, Salem, MA


August 2, 2013

Our view: Taxes drive retail trade over the border


But Dalphond wonders about the long-term wisdom of tax-hungry legislators’ strategy.

“They always seem to pick on the same people,” he said. “Truthfully, do you wonder where the end is? What if cigarettes go away? How is anybody going to balance their budget?”

Legislators in Massachusetts made certain that gas tax revenues won’t decline any time soon. The made the increase permanent by tying the tax rate to inflation.

Massachusetts increased its gas tax from 21 to 24 cents a gallon. New Hampshire is holding the line at 18 cents.

That’s enough to make New Hampshire residents who drive in Massachusetts fill up before they leave home. Curt Gracie, a carpenter from Salem, N.H., told Toole it costs him about $12 more to fill up his pickup in Massachusetts because of taxes, so he tries to avoid doing so.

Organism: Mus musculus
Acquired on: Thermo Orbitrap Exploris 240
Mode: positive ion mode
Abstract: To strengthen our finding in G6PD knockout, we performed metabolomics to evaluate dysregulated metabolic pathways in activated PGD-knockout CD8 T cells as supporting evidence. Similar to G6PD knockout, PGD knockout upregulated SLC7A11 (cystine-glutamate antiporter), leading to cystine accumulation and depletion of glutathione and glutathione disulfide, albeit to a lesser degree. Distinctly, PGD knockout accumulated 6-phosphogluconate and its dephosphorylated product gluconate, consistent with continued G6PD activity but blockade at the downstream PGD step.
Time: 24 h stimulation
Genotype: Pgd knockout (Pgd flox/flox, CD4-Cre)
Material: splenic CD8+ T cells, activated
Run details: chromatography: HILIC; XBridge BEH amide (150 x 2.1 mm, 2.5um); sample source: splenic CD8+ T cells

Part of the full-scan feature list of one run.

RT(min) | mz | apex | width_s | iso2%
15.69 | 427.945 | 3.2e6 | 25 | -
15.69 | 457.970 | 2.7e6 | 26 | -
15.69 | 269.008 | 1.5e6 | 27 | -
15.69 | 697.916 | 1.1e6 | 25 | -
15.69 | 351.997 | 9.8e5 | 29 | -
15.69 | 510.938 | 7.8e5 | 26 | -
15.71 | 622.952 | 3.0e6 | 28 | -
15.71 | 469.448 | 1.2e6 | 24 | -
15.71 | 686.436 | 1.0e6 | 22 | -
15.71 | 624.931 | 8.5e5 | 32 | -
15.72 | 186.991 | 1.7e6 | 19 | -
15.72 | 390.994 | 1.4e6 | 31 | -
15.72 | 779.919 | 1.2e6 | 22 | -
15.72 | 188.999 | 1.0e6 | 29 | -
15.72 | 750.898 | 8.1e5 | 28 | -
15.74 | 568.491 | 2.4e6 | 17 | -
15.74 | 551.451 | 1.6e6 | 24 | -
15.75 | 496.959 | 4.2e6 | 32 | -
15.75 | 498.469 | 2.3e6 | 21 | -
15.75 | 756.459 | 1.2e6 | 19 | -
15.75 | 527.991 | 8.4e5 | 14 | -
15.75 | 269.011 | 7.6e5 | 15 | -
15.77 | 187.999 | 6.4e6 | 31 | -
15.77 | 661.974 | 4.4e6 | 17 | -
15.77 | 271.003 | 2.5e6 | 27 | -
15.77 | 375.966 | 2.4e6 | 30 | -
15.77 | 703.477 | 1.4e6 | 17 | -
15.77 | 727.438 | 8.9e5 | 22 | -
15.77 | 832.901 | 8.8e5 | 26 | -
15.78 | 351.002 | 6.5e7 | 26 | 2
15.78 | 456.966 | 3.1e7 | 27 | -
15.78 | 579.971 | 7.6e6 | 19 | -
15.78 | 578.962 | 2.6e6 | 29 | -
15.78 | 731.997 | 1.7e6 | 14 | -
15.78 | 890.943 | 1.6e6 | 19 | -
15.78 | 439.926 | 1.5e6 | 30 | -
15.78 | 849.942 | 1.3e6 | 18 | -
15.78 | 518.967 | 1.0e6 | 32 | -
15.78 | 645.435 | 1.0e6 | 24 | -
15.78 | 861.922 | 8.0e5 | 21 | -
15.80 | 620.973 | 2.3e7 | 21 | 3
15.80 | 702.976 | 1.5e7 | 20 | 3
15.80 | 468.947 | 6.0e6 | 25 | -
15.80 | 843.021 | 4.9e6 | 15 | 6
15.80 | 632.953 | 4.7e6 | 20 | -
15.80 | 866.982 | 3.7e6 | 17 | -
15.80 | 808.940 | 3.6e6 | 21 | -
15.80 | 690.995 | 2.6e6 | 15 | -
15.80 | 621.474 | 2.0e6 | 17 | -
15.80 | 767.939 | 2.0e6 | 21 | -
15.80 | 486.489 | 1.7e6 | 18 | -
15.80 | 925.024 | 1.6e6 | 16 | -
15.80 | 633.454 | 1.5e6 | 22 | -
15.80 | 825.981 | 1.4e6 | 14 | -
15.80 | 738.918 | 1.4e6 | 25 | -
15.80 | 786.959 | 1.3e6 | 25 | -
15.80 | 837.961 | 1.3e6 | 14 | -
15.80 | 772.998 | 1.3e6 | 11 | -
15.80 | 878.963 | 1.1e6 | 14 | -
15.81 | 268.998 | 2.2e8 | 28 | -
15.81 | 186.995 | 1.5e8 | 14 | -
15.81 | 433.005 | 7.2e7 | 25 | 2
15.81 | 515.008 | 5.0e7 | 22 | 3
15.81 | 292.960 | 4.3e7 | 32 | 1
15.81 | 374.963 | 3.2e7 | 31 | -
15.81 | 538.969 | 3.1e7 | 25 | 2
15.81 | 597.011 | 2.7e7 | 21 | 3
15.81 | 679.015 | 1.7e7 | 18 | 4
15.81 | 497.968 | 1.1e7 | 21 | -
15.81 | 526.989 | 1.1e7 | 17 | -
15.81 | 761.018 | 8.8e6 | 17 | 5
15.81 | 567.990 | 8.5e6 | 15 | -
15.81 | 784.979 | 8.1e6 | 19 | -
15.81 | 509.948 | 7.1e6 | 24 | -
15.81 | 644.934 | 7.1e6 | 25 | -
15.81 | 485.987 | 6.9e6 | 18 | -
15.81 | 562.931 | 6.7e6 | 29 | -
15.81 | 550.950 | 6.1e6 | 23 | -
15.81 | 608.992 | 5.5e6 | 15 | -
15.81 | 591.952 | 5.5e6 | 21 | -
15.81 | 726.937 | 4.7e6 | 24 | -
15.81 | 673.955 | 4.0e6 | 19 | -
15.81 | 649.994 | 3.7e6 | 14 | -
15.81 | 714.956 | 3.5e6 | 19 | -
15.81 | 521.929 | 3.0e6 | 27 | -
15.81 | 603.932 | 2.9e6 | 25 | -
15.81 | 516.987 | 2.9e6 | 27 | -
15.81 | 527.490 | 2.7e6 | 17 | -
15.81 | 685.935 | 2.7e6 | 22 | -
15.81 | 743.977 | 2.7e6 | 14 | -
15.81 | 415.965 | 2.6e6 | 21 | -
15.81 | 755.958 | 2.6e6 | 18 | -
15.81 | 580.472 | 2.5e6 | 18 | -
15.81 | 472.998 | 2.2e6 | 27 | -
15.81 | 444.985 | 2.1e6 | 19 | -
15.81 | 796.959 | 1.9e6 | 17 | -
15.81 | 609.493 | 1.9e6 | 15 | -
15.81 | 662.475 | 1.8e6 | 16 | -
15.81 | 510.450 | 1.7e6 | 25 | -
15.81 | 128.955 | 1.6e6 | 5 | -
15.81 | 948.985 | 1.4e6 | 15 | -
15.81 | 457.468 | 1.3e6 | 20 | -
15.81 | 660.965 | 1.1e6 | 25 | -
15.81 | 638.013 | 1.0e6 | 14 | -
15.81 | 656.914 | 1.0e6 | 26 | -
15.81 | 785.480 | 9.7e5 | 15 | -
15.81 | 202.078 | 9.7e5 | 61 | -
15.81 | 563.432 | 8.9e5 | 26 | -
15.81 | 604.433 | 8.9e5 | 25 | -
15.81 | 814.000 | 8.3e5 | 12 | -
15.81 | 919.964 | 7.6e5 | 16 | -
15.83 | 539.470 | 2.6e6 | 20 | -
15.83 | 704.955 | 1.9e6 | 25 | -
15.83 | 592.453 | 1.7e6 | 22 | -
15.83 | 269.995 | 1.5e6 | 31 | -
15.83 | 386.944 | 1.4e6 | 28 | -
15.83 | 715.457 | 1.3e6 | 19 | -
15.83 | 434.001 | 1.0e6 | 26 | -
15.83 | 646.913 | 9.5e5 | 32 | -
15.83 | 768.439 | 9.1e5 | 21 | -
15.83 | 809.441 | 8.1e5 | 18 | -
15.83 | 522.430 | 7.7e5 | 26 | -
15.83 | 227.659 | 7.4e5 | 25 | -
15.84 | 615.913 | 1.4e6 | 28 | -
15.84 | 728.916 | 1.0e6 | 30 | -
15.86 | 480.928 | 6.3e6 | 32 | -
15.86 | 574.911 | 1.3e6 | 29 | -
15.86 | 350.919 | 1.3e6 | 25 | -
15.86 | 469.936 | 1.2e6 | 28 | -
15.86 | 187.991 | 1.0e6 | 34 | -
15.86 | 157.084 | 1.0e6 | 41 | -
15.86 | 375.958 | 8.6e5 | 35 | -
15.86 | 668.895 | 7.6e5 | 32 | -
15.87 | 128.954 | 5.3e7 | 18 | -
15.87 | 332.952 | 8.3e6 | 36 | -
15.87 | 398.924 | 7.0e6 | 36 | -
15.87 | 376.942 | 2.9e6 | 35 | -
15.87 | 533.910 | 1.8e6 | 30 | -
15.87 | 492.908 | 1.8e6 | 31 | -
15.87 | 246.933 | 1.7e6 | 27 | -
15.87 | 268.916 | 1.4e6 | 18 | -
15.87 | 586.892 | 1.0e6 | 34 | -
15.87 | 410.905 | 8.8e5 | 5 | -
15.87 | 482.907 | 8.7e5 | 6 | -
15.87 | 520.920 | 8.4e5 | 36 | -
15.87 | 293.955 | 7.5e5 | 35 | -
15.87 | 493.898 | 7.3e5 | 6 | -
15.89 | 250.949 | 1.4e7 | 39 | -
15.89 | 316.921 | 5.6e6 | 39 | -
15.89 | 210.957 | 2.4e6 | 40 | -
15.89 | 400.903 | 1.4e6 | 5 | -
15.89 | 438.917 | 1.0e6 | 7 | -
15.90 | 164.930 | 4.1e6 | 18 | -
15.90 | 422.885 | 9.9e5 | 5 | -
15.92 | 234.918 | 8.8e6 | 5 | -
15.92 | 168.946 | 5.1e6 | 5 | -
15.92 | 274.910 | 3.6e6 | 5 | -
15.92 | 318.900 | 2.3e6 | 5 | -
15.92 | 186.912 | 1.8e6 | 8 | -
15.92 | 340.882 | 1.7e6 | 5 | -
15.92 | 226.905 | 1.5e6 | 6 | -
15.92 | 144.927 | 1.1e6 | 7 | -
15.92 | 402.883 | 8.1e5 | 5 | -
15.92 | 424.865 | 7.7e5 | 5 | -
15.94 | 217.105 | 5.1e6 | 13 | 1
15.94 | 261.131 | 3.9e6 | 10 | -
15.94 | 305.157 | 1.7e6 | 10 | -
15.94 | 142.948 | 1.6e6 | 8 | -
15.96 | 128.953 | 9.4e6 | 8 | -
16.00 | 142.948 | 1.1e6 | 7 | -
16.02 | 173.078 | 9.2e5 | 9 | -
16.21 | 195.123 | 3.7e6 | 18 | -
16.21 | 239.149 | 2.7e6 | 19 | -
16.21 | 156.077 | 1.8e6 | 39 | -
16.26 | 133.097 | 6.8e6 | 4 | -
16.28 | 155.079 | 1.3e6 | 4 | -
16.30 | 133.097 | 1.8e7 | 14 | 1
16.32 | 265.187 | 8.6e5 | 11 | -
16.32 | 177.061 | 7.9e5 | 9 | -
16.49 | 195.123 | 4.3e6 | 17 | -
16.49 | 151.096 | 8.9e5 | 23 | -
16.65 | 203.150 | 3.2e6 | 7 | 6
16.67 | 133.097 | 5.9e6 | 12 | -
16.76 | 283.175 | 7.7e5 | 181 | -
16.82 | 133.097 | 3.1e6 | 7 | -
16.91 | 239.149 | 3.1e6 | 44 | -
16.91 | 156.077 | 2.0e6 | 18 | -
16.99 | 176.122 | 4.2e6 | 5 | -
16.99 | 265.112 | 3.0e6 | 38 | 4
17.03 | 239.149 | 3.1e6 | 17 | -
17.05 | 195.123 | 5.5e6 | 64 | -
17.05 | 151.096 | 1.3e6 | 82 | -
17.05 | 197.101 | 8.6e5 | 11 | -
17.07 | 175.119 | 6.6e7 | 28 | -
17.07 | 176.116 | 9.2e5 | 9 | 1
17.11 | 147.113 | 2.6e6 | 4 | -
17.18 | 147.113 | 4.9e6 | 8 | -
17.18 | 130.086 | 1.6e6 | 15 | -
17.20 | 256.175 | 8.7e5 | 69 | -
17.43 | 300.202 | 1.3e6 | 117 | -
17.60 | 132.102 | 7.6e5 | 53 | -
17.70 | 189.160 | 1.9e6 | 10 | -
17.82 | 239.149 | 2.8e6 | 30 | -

It’s a simple lesson from economics — taxation influences human behavior — but one that Beacon Hill legislators seem incapable of understanding.

“It’s no surprise that Massachusetts residents are voting with their feet against higher taxes on gas and tobacco,” said Greg Moore, state director for Americans for Prosperity-New Hampshire. “States operate in a competitive environment, so smart consumers will shop around for the best deal, and that’s exactly what’s happening.”

The flight of retail business from Essex County to Southern New Hampshire has hurt Massachusetts border communities. But grasping legislators, even those who supposedly represent our communities, do not care. They have their revenue. To them, that’s all that matters.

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